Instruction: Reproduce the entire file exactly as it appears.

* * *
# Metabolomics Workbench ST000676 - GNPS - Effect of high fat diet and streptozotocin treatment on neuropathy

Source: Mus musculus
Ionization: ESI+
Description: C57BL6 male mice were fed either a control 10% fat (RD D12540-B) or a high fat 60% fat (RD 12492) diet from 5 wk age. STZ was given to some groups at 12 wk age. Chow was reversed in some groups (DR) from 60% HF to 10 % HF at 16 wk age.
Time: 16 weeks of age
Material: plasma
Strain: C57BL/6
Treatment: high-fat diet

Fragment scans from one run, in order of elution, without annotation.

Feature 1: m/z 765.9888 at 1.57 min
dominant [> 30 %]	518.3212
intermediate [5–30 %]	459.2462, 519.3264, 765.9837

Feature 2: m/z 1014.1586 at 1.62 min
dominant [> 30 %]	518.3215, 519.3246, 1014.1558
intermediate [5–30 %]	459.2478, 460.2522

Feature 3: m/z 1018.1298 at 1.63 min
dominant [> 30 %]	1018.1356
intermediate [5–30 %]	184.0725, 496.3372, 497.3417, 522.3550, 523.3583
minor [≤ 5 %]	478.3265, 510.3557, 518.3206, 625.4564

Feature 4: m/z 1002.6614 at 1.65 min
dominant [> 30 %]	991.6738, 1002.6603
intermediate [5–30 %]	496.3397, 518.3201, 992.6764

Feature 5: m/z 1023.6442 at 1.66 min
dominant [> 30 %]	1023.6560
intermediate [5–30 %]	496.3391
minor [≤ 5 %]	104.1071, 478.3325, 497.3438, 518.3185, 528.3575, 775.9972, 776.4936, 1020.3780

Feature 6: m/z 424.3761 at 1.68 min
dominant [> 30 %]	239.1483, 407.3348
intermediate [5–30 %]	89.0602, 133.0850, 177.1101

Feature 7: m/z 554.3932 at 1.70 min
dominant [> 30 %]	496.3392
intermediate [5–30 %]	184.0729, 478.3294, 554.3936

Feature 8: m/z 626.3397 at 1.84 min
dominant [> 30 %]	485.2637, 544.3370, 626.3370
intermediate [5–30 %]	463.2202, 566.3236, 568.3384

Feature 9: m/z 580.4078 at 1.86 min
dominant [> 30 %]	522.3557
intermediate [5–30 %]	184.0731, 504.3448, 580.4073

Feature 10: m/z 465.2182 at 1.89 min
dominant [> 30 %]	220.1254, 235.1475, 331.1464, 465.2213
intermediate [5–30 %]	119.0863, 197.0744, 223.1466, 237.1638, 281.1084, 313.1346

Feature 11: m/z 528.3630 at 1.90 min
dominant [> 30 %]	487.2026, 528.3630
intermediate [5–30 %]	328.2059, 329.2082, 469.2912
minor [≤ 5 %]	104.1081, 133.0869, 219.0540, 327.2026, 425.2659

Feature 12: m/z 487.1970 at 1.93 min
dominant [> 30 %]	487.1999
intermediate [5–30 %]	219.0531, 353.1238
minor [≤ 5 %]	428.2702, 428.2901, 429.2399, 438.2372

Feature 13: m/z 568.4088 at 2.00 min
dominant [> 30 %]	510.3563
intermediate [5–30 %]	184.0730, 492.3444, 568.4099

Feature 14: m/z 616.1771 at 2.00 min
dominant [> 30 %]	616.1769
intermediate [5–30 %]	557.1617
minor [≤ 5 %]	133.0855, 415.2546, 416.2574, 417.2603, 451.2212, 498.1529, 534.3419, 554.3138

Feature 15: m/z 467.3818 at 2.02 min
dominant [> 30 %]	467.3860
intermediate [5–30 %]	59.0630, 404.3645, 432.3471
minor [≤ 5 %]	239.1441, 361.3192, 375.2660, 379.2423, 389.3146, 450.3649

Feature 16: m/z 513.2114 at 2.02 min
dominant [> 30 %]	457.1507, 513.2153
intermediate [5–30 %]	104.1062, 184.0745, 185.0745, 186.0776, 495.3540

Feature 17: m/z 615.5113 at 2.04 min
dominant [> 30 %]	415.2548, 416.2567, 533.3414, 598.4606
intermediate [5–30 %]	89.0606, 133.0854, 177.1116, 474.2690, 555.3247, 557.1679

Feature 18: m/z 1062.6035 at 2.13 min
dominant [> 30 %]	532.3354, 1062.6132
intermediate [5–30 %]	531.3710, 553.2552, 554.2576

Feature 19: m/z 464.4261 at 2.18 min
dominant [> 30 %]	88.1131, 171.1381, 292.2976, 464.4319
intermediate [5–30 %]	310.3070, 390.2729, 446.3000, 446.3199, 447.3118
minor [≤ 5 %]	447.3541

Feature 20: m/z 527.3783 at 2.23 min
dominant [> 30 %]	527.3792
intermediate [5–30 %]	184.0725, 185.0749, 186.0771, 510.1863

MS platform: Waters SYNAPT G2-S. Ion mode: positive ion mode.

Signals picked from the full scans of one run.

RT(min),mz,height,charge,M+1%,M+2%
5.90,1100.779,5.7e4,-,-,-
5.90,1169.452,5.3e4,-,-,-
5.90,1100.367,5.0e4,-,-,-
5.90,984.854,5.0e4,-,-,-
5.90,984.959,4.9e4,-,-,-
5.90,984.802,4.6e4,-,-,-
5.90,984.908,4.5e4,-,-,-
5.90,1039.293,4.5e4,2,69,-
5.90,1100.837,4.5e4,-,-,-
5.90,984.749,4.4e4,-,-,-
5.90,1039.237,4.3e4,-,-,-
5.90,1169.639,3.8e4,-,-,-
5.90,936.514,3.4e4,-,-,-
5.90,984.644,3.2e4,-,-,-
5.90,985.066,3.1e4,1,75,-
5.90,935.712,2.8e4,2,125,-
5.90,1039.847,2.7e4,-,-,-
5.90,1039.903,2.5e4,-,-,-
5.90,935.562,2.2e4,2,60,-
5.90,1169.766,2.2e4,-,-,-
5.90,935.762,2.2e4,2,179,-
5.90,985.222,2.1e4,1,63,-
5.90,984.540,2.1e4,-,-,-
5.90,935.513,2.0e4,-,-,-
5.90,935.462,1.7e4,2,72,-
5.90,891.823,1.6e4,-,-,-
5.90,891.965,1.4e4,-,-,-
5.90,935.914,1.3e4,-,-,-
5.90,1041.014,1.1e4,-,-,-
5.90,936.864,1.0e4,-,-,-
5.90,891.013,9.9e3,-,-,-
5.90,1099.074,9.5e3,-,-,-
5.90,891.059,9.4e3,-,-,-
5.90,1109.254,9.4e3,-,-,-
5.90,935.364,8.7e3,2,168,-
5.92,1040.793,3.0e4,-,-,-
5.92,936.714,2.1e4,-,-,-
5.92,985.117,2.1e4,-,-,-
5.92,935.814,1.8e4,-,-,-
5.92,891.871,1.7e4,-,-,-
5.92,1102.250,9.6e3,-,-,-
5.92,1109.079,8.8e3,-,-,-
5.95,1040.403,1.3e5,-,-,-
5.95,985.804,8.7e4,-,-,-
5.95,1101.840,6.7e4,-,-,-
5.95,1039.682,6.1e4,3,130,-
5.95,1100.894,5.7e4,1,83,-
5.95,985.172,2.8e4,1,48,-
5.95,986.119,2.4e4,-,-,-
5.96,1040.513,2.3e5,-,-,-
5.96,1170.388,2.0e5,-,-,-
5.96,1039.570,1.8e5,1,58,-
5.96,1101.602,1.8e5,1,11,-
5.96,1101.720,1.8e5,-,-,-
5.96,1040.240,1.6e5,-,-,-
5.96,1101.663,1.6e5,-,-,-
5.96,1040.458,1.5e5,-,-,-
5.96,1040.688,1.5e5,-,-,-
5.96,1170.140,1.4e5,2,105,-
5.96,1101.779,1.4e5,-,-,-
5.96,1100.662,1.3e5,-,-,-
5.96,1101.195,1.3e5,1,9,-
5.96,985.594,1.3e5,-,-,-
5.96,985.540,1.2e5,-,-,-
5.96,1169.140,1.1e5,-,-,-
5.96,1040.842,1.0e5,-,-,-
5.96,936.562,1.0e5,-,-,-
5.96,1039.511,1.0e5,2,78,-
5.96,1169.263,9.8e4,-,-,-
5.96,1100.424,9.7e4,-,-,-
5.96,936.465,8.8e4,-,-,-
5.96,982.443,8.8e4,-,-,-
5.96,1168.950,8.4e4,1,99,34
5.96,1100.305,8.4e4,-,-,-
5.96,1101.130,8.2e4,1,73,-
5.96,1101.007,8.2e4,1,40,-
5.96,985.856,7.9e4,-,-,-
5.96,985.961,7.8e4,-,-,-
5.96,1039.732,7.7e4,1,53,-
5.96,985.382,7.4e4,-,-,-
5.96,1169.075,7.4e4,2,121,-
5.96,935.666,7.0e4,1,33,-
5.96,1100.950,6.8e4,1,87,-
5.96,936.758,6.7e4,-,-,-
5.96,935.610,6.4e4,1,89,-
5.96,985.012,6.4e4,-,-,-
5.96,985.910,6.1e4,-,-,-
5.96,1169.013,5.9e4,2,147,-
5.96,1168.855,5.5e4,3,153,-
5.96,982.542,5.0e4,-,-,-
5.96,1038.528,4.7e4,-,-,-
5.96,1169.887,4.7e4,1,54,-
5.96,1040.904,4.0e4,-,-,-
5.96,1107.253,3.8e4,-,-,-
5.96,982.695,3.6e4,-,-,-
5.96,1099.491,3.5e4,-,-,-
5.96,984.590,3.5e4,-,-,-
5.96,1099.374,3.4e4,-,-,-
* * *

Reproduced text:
# Metabolomics Workbench ST000676 - GNPS - Effect of high fat diet and streptozotocin treatment on neuropathy

Source: Mus musculus
Ionization: ESI+
Description: C57BL6 male mice were fed either a control 10% fat (RD D12540-B) or a high fat 60% fat (RD 12492) diet from 5 wk age. STZ was given to some groups at 12 wk age. Chow was reversed in some groups (DR) from 60% HF to 10 % HF at 16 wk age.
Time: 16 weeks of age
Material: plasma
Strain: C57BL/6
Treatment: high-fat diet

Fragment scans from one run, in order of elution, without annotation.

Feature 1: m/z 765.9888 at 1.57 min
dominant [> 30 %]	518.3212
intermediate [5–30 %]	459.2462, 519.3264, 765.9837

Feature 2: m/z 1014.1586 at 1.62 min
dominant [> 30 %]	518.3215, 519.3246, 1014.1558
intermediate [5–30 %]	459.2478, 460.2522

Feature 3: m/z 1018.1298 at 1.63 min
dominant [> 30 %]	1018.1356
intermediate [5–30 %]	184.0725, 496.3372, 497.3417, 522.3550, 523.3583
minor [≤ 5 %]	478.3265, 510.3557, 518.3206, 625.4564

Feature 4: m/z 1002.6614 at 1.65 min
dominant [> 30 %]	991.6738, 1002.6603
intermediate [5–30 %]	496.3397, 518.3201, 992.6764

Feature 5: m/z 1023.6442 at 1.66 min
dominant [> 30 %]	1023.6560
intermediate [5–30 %]	496.3391
minor [≤ 5 %]	104.1071, 478.3325, 497.3438, 518.3185, 528.3575, 775.9972, 776.4936, 1020.3780

Feature 6: m/z 424.3761 at 1.68 min
dominant [> 30 %]	239.1483, 407.3348
intermediate [5–30 %]	89.0602, 133.0850, 177.1101

Feature 7: m/z 554.3932 at 1.70 min
dominant [> 30 %]	496.3392
intermediate [5–30 %]	184.0729, 478.3294, 554.3936

Feature 8: m/z 626.3397 at 1.84 min
dominant [> 30 %]	485.2637, 544.3370, 626.3370
intermediate [5–30 %]	463.2202, 566.3236, 568.3384

Feature 9: m/z 580.4078 at 1.86 min
dominant [> 30 %]	522.3557
intermediate [5–30 %]	184.0731, 504.3448, 580.4073

Feature 10: m/z 465.2182 at 1.89 min
dominant [> 30 %]	220.1254, 235.1475, 331.1464, 465.2213
intermediate [5–30 %]	119.0863, 197.0744, 223.1466, 237.1638, 281.1084, 313.1346

Feature 11: m/z 528.3630 at 1.90 min
dominant [> 30 %]	487.2026, 528.3630
intermediate [5–30 %]	328.2059, 329.2082, 469.2912
minor [≤ 5 %]	104.1081, 133.0869, 219.0540, 327.2026, 425.2659

Feature 12: m/z 487.1970 at 1.93 min
dominant [> 30 %]	487.1999
intermediate [5–30 %]	219.0531, 353.1238
minor [≤ 5 %]	428.2702, 428.2901, 429.2399, 438.2372

Feature 13: m/z 568.4088 at 2.00 min
dominant [> 30 %]	510.3563
intermediate [5–30 %]	184.0730, 492.3444, 568.4099

Feature 14: m/z 616.1771 at 2.00 min
dominant [> 30 %]	616.1769
intermediate [5–30 %]	557.1617
minor [≤ 5 %]	133.0855, 415.2546, 416.2574, 417.2603, 451.2212, 498.1529, 534.3419, 554.3138

Feature 15: m/z 467.3818 at 2.02 min
dominant [> 30 %]	467.3860
intermediate [5–30 %]	59.0630, 404.3645, 432.3471
minor [≤ 5 %]	239.1441, 361.3192, 375.2660, 379.2423, 389.3146, 450.3649

Feature 16: m/z 513.2114 at 2.02 min
dominant [> 30 %]	457.1507, 513.2153
intermediate [5–30 %]	104.1062, 184.0745, 185.0745, 186.0776, 495.3540

Feature 17: m/z 615.5113 at 2.04 min
dominant [> 30 %]	415.2548, 416.2567, 533.3414, 598.4606
intermediate [5–30 %]	89.0606, 133.0854, 177.1116, 474.2690, 555.3247, 557.1679

Feature 18: m/z 1062.6035 at 2.13 min
dominant [> 30 %]	532.3354, 1062.6132
intermediate [5–30 %]	531.3710, 553.2552, 554.2576

Feature 19: m/z 464.4261 at 2.18 min
dominant [> 30 %]	88.1131, 171.1381, 292.2976, 464.4319
intermediate [5–30 %]	310.3070, 390.2729, 446.3000, 446.3199, 447.3118
minor [≤ 5 %]	447.3541

Feature 20: m/z 527.3783 at 2.23 min
dominant [> 30 %]	527.3792
intermediate [5–30 %]	184.0725, 185.0749, 186.0771, 510.1863

MS platform: Waters SYNAPT G2-S. Ion mode: positive ion mode.

Signals picked from the full scans of one run.

RT(min),mz,height,charge,M+1%,M+2%
5.90,1100.779,5.7e4,-,-,-
5.90,1169.452,5.3e4,-,-,-
5.90,1100.367,5.0e4,-,-,-
5.90,984.854,5.0e4,-,-,-
5.90,984.959,4.9e4,-,-,-
5.90,984.802,4.6e4,-,-,-
5.90,984.908,4.5e4,-,-,-
5.90,1039.293,4.5e4,2,69,-
5.90,1100.837,4.5e4,-,-,-
5.90,984.749,4.4e4,-,-,-
5.90,1039.237,4.3e4,-,-,-
5.90,1169.639,3.8e4,-,-,-
5.90,936.514,3.4e4,-,-,-
5.90,984.644,3.2e4,-,-,-
5.90,985.066,3.1e4,1,75,-
5.90,935.712,2.8e4,2,125,-
5.90,1039.847,2.7e4,-,-,-
5.90,1039.903,2.5e4,-,-,-
5.90,935.562,2.2e4,2,60,-
5.90,1169.766,2.2e4,-,-,-
5.90,935.762,2.2e4,2,179,-
5.90,985.222,2.1e4,1,63,-
5.90,984.540,2.1e4,-,-,-
5.90,935.513,2.0e4,-,-,-
5.90,935.462,1.7e4,2,72,-
5.90,891.823,1.6e4,-,-,-
5.90,891.965,1.4e4,-,-,-
5.90,935.914,1.3e4,-,-,-
5.90,1041.014,1.1e4,-,-,-
5.90,936.864,1.0e4,-,-,-
5.90,891.013,9.9e3,-,-,-
5.90,1099.074,9.5e3,-,-,-
5.90,891.059,9.4e3,-,-,-
5.90,1109.254,9.4e3,-,-,-
5.90,935.364,8.7e3,2,168,-
5.92,1040.793,3.0e4,-,-,-
5.92,936.714,2.1e4,-,-,-
5.92,985.117,2.1e4,-,-,-
5.92,935.814,1.8e4,-,-,-
5.92,891.871,1.7e4,-,-,-
5.92,1102.250,9.6e3,-,-,-
5.92,1109.079,8.8e3,-,-,-
5.95,1040.403,1.3e5,-,-,-
5.95,985.804,8.7e4,-,-,-
5.95,1101.840,6.7e4,-,-,-
5.95,1039.682,6.1e4,3,130,-
5.95,1100.894,5.7e4,1,83,-
5.95,985.172,2.8e4,1,48,-
5.95,986.119,2.4e4,-,-,-
5.96,1040.513,2.3e5,-,-,-
5.96,1170.388,2.0e5,-,-,-
5.96,1039.570,1.8e5,1,58,-
5.96,1101.602,1.8e5,1,11,-
5.96,1101.720,1.8e5,-,-,-
5.96,1040.240,1.6e5,-,-,-
5.96,1101.663,1.6e5,-,-,-
5.96,1040.458,1.5e5,-,-,-
5.96,1040.688,1.5e5,-,-,-
5.96,1170.140,1.4e5,2,105,-
5.96,1101.779,1.4e5,-,-,-
5.96,1100.662,1.3e5,-,-,-
5.96,1101.195,1.3e5,1,9,-
5.96,985.594,1.3e5,-,-,-
5.96,985.540,1.2e5,-,-,-
5.96,1169.140,1.1e5,-,-,-
5.96,1040.842,1.0e5,-,-,-
5.96,936.562,1.0e5,-,-,-
5.96,1039.511,1.0e5,2,78,-
5.96,1169.263,9.8e4,-,-,-
5.96,1100.424,9.7e4,-,-,-
5.96,936.465,8.8e4,-,-,-
5.96,982.443,8.8e4,-,-,-
5.96,1168.950,8.4e4,1,99,34
5.96,1100.305,8.4e4,-,-,-
5.96,1101.130,8.2e4,1,73,-
5.96,1101.007,8.2e4,1,40,-
5.96,985.856,7.9e4,-,-,-
5.96,985.961,7.8e4,-,-,-
5.96,1039.732,7.7e4,1,53,-
5.96,985.382,7.4e4,-,-,-
5.96,1169.075,7.4e4,2,121,-
5.96,935.666,7.0e4,1,33,-
5.96,1100.950,6.8e4,1,87,-
5.96,936.758,6.7e4,-,-,-
5.96,935.610,6.4e4,1,89,-
5.96,985.012,6.4e4,-,-,-
5.96,985.910,6.1e4,-,-,-
5.96,1169.013,5.9e4,2,147,-
5.96,1168.855,5.5e4,3,153,-
5.96,982.542,5.0e4,-,-,-
5.96,1038.528,4.7e4,-,-,-
5.96,1169.887,4.7e4,1,54,-
5.96,1040.904,4.0e4,-,-,-
5.96,1107.253,3.8e4,-,-,-
5.96,982.695,3.6e4,-,-,-
5.96,1099.491,3.5e4,-,-,-
5.96,984.590,3.5e4,-,-,-
5.96,1099.374,3.4e4,-,-,-